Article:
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Swedish climate activist Greta Thunberg (C) fronts a Fridays For Future protest at the Swedish Parliament in Stockholm in September. Photo: Jonathan Nacksrtrand/AFP via Getty Images

64% of people from around the world say climate change is a global emergency, a UN poll published Wednesday finds.

Why it matters: It's the biggest global survey on climate change ever conducted, with some 1.2 million participants from 50 countries — including the U.S., where 65% of those surveyed view climate change as an emergency.

  • The poll also shows there's widespread support for renewable energy, even in countries where fossil fuels are a major source of emissions — with 65% in favor in the U.S., 76% in Australia and 51% in Russia.

Of note: The findings come two days after Senate Majority Leader Chuck Schumer (D-N.Y.) said it "might be a good idea for President Biden to call a climate emergency."

The big picture: The "People's Climate Vote" survey of people over the age of 14, organized by the UN Development Program and Oxford University, was conducted via ads distributed in mobile gaming apps from last October to December.

  • Cassie Flynn, UNDP's strategic adviser on climate change and head of its Climate Promise initiative, came up with the idea to advertise on apps like Angry Birds.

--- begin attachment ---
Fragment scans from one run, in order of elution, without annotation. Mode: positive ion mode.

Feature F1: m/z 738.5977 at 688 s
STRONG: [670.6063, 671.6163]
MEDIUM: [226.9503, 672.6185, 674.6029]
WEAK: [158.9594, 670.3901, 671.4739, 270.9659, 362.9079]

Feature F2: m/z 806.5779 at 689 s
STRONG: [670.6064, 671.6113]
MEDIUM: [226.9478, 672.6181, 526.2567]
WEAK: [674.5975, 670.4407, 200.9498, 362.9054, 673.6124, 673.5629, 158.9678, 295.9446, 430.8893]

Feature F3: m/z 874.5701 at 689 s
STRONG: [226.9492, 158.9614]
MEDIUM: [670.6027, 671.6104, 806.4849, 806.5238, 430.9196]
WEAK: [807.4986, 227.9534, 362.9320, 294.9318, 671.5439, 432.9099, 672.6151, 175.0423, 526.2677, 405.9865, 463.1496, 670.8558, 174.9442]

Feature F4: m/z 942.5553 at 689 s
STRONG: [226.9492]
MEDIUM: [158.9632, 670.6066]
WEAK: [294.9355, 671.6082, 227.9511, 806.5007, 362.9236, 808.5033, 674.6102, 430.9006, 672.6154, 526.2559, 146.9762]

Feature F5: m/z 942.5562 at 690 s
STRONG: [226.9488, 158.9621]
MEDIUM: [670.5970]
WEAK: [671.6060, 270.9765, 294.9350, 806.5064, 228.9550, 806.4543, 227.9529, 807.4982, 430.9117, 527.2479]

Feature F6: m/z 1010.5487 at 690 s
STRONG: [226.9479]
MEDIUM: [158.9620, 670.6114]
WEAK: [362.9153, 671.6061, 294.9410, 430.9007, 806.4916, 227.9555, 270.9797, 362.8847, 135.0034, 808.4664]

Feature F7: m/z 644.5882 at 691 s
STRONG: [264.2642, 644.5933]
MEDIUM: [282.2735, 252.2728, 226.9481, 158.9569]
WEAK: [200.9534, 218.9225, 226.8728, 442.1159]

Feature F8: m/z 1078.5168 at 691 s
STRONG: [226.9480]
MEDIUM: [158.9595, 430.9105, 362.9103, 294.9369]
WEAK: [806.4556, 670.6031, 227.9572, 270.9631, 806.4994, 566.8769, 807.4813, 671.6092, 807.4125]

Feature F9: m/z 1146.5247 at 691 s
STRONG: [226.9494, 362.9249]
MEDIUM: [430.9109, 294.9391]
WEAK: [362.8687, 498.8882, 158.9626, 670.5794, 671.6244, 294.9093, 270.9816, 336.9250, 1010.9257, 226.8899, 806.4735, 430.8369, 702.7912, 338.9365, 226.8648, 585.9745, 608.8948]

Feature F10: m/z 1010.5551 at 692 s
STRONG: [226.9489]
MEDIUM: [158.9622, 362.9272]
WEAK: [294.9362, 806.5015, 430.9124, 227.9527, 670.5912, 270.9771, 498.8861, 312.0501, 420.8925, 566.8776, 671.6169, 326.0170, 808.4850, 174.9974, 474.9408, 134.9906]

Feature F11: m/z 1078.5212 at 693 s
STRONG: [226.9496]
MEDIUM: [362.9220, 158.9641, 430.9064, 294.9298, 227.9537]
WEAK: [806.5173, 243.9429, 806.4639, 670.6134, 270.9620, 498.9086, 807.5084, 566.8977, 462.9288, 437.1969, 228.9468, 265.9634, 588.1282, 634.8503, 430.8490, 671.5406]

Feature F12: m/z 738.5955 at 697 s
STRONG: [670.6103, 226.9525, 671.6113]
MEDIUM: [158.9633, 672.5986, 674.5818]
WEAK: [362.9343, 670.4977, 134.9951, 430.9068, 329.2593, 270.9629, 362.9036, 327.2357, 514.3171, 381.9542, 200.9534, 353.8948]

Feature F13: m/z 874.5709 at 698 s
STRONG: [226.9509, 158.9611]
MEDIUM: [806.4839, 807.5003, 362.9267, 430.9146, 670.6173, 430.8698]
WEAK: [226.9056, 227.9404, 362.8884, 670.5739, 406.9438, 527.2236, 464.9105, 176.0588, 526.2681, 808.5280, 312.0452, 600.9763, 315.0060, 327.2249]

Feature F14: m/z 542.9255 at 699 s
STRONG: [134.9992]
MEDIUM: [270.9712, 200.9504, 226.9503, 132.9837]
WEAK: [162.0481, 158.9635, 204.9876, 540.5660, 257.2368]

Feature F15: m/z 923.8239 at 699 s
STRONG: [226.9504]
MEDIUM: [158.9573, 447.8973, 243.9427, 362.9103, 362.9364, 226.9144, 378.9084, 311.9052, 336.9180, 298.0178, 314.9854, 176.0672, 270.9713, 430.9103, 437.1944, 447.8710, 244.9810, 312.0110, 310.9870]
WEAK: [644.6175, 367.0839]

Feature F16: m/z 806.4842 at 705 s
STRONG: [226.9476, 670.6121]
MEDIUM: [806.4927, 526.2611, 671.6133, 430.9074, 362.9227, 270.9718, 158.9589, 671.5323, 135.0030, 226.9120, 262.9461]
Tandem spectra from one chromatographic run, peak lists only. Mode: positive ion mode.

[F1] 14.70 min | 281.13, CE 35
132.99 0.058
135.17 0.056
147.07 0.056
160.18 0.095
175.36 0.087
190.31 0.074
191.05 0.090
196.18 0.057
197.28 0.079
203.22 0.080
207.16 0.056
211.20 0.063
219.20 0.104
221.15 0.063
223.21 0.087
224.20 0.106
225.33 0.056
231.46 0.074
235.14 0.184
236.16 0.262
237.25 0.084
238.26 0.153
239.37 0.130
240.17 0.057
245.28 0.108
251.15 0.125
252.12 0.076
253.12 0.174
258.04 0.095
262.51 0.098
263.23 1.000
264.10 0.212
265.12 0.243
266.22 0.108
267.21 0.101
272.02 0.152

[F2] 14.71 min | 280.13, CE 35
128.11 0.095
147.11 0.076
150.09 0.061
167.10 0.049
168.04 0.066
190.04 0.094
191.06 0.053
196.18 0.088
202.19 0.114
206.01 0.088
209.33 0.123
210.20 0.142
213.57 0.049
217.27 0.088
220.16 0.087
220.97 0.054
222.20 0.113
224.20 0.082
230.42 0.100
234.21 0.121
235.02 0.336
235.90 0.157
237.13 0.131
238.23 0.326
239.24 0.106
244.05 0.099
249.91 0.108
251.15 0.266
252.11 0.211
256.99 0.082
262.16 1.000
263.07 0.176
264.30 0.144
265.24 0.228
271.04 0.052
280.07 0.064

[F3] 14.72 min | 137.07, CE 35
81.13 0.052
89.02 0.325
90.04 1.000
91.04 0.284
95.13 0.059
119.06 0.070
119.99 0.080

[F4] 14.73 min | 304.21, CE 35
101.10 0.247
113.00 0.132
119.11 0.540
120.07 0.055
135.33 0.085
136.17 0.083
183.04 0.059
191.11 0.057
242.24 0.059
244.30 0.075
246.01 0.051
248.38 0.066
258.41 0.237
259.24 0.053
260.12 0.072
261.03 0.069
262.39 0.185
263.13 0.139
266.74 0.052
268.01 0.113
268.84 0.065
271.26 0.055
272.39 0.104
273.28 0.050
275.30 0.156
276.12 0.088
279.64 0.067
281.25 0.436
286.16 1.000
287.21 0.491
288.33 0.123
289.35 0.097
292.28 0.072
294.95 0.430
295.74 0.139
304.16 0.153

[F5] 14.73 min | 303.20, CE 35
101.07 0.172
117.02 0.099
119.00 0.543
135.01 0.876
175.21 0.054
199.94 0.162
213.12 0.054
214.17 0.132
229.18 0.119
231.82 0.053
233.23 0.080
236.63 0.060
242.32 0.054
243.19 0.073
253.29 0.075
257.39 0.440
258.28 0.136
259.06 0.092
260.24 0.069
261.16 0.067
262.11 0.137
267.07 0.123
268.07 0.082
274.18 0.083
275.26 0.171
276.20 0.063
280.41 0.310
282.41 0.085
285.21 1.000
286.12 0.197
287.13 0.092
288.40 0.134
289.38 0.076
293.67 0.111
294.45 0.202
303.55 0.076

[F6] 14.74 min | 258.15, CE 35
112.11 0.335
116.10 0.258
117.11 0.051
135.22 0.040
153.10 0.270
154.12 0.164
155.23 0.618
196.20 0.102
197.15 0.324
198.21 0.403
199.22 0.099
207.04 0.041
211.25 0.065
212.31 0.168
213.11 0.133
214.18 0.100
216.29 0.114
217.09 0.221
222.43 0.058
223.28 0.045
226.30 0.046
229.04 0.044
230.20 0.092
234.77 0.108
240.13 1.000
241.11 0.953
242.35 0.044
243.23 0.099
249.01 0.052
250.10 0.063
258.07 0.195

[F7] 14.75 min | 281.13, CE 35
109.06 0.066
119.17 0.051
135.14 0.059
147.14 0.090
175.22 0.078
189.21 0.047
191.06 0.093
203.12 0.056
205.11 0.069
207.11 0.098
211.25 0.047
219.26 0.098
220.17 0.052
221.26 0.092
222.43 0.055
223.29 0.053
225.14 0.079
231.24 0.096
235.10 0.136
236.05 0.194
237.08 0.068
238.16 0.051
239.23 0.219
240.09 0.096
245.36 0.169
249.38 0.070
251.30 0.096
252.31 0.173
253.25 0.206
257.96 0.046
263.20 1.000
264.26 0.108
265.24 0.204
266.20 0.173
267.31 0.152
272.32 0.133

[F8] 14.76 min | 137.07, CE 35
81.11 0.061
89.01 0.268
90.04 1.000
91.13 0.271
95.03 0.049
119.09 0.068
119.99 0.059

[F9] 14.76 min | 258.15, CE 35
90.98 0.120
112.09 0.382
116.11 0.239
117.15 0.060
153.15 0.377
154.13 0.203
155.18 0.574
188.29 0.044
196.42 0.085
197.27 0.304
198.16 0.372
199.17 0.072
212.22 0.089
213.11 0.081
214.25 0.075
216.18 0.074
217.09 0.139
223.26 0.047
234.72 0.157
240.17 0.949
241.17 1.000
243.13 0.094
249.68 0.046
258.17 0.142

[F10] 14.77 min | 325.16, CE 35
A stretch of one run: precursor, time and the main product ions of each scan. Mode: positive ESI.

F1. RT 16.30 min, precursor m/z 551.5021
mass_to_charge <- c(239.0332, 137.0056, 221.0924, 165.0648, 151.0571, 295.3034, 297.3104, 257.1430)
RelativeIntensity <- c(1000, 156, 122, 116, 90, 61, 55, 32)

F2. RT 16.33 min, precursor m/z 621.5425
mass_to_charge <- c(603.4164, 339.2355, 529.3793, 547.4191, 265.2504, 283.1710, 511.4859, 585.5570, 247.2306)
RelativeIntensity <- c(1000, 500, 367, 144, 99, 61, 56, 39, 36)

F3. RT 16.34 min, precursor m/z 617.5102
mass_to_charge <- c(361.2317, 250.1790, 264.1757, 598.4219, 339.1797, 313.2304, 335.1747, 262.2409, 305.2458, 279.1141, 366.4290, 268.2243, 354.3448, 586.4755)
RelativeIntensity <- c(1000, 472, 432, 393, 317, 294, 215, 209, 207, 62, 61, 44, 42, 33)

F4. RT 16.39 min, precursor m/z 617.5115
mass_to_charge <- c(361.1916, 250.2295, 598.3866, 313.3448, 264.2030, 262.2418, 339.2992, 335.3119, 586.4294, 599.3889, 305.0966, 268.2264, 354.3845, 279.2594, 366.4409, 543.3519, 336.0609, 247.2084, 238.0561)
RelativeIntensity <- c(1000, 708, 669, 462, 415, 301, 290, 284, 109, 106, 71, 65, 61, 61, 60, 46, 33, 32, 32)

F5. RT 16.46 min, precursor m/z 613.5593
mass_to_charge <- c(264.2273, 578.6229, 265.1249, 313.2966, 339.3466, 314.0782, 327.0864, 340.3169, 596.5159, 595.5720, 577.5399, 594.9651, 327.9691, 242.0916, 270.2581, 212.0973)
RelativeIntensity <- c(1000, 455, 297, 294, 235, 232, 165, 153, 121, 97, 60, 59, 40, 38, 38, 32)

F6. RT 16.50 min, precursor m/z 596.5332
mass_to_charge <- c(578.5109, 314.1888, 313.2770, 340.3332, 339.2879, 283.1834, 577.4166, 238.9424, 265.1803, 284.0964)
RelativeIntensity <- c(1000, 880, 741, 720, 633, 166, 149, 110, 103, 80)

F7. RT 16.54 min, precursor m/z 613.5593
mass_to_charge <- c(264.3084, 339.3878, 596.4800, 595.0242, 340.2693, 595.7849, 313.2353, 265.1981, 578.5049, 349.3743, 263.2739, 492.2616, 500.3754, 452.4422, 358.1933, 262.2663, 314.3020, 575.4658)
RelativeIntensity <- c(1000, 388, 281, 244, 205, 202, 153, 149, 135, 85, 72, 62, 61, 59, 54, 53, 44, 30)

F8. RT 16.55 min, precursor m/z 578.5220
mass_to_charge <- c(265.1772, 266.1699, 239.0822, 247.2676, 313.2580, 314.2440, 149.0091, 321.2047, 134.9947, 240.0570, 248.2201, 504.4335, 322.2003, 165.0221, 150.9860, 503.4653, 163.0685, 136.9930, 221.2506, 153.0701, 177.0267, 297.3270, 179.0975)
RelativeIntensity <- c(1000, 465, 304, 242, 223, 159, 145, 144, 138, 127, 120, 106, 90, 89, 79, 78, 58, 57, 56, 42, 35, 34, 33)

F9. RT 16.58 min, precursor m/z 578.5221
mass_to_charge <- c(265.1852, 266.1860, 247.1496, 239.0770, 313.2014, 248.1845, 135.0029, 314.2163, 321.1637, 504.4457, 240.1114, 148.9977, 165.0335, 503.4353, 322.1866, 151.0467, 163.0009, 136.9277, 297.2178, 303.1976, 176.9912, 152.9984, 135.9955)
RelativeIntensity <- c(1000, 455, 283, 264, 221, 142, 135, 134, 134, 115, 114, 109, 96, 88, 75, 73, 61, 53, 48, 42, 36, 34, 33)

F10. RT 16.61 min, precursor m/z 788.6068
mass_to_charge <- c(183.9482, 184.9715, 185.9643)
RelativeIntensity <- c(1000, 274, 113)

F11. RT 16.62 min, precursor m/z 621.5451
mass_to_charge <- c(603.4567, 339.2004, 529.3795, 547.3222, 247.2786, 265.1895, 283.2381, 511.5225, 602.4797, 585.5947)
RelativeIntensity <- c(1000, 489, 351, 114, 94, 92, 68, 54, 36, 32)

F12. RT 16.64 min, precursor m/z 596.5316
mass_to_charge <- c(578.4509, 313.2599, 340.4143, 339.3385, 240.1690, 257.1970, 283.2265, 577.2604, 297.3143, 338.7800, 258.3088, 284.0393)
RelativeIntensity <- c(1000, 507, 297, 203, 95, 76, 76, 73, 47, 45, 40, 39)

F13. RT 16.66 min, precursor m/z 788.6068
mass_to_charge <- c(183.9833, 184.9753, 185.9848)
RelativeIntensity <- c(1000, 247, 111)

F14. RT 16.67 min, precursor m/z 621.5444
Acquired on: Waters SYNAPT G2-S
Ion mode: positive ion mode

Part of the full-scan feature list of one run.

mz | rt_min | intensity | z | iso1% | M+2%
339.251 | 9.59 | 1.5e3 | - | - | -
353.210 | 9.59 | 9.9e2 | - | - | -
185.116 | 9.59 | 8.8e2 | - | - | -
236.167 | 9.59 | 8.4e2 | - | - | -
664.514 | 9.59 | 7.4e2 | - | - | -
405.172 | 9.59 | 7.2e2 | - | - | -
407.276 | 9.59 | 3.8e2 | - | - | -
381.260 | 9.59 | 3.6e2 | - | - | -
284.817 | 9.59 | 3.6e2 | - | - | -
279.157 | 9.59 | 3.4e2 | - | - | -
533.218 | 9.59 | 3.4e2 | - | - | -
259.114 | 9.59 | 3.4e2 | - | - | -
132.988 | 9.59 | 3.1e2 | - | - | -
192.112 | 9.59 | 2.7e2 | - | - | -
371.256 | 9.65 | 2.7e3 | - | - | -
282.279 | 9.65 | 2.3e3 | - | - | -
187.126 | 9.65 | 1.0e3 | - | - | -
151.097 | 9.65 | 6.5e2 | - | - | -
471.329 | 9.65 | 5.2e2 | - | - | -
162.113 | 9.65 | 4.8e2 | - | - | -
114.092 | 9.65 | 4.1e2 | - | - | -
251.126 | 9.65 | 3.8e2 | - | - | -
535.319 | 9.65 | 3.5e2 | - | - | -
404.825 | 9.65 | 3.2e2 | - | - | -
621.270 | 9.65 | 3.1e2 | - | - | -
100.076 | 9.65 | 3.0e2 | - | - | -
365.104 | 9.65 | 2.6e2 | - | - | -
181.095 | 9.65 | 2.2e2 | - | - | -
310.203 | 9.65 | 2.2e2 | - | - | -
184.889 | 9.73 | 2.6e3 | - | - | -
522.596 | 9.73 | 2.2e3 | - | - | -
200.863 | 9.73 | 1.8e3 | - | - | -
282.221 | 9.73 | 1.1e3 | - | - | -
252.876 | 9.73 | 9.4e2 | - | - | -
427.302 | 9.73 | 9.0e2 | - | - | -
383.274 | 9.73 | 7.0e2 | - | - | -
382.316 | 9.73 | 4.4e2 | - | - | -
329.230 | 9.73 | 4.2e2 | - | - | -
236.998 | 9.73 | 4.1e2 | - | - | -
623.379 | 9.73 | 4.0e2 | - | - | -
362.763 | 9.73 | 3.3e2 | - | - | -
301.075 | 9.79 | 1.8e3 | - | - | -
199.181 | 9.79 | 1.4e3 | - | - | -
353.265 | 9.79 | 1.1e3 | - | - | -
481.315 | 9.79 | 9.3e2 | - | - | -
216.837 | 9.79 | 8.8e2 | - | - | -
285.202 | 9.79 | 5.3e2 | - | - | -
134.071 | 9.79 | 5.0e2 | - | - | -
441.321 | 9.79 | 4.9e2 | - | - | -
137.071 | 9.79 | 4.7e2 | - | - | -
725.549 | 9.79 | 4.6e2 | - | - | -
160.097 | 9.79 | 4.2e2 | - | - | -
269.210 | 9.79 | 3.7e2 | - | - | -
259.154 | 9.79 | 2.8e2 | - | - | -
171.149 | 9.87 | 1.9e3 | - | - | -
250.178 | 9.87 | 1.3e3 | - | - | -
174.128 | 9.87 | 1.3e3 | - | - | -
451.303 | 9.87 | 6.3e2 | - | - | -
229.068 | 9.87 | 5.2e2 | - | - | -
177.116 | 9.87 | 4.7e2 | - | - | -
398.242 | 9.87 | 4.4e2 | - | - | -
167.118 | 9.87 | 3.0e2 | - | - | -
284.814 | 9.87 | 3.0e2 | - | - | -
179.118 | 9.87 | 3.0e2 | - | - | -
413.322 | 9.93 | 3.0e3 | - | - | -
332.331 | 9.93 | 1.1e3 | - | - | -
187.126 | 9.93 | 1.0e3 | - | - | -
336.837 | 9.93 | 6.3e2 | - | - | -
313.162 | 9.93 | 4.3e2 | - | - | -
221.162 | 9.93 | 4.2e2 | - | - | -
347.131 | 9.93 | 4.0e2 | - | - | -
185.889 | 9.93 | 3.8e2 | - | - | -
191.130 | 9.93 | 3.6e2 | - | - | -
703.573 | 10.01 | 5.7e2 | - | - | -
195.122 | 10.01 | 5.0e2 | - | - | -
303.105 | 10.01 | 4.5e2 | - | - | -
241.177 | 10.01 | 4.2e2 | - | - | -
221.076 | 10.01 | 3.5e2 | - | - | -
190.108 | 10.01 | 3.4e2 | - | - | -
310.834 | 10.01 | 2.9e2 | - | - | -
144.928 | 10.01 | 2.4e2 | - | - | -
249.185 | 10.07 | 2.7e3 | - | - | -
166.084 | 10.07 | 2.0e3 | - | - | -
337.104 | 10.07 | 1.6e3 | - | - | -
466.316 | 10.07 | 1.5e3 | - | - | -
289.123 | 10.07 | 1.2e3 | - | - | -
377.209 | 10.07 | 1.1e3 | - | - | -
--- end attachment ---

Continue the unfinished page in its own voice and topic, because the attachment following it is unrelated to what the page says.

• Some 550,000 people aged 14 to 18 took part in the survey, which had a margin of error of +/- 2%.

The bottom line: "There is a groundswell of people that are saying even during a pandemic that climate change is an emergency and here’s how we want to solve it," Flynn told Al Jazeera.

  • "Governments are facing extraordinary decisions that will affect generations to come, whether in dealing with COVID-19 or climate. The decisions about our future are being locked in now."

Read the full report, via DocumentCloud:

Go deeper

Ben Geman, author of Generate
Jan 28, 2021 - Energy & Environment

Takeaways from Biden's sweeping order on climate change

Illustration: Aïda Amer/Axios

President Biden's mammoth executive order on climate policy weighs in at over 7,500 words and resists any single narrative, but I've got a few initial takeaways.

Why it matters: The order aims to marshal the entire federal government behind new initiatives, so that means agencies that may not have the muscle memory or expertise of the resource and environmental branches like EPA and DOE.

John Hinckley, who shot Reagan, wins unconditional release

John Hinckley Jr. sitting on the back seat of a car in 1981. Photo: Bettmann / Getty Images

A federal judge on Monday approved the unconditional release of John Hinckley Jr., who tried to assassinate former President Reagan in 1981.

State of play: U.S. District Court Judge Paul L. Friedman in Washington ruled that Hinckley can be freed from all court supervision in 2022 if he remains mentally stable and continues to follow rules that were imposed on him after he was released from a Washington mental health facility in 2016 to live in Virginia, AP reports.

Rep. Karen Bass launches run for Los Angeles mayor

Photo: Tom Williams/CQ-Roll Call, Inc via Getty Images

Rep. Karen Bass (D-Calif.) on Monday launched her bid for mayor of Los Angeles.

Why it matters: Bass is a high-profile member of Congress. The former chair of the Congressional Black Caucus, she was considered as a potential running mate to President Joe Biden and was a lead negotiator in the recently-ended talks on police reform. Should Bass win the mayoral election, she would become the first female mayor in L.A. history.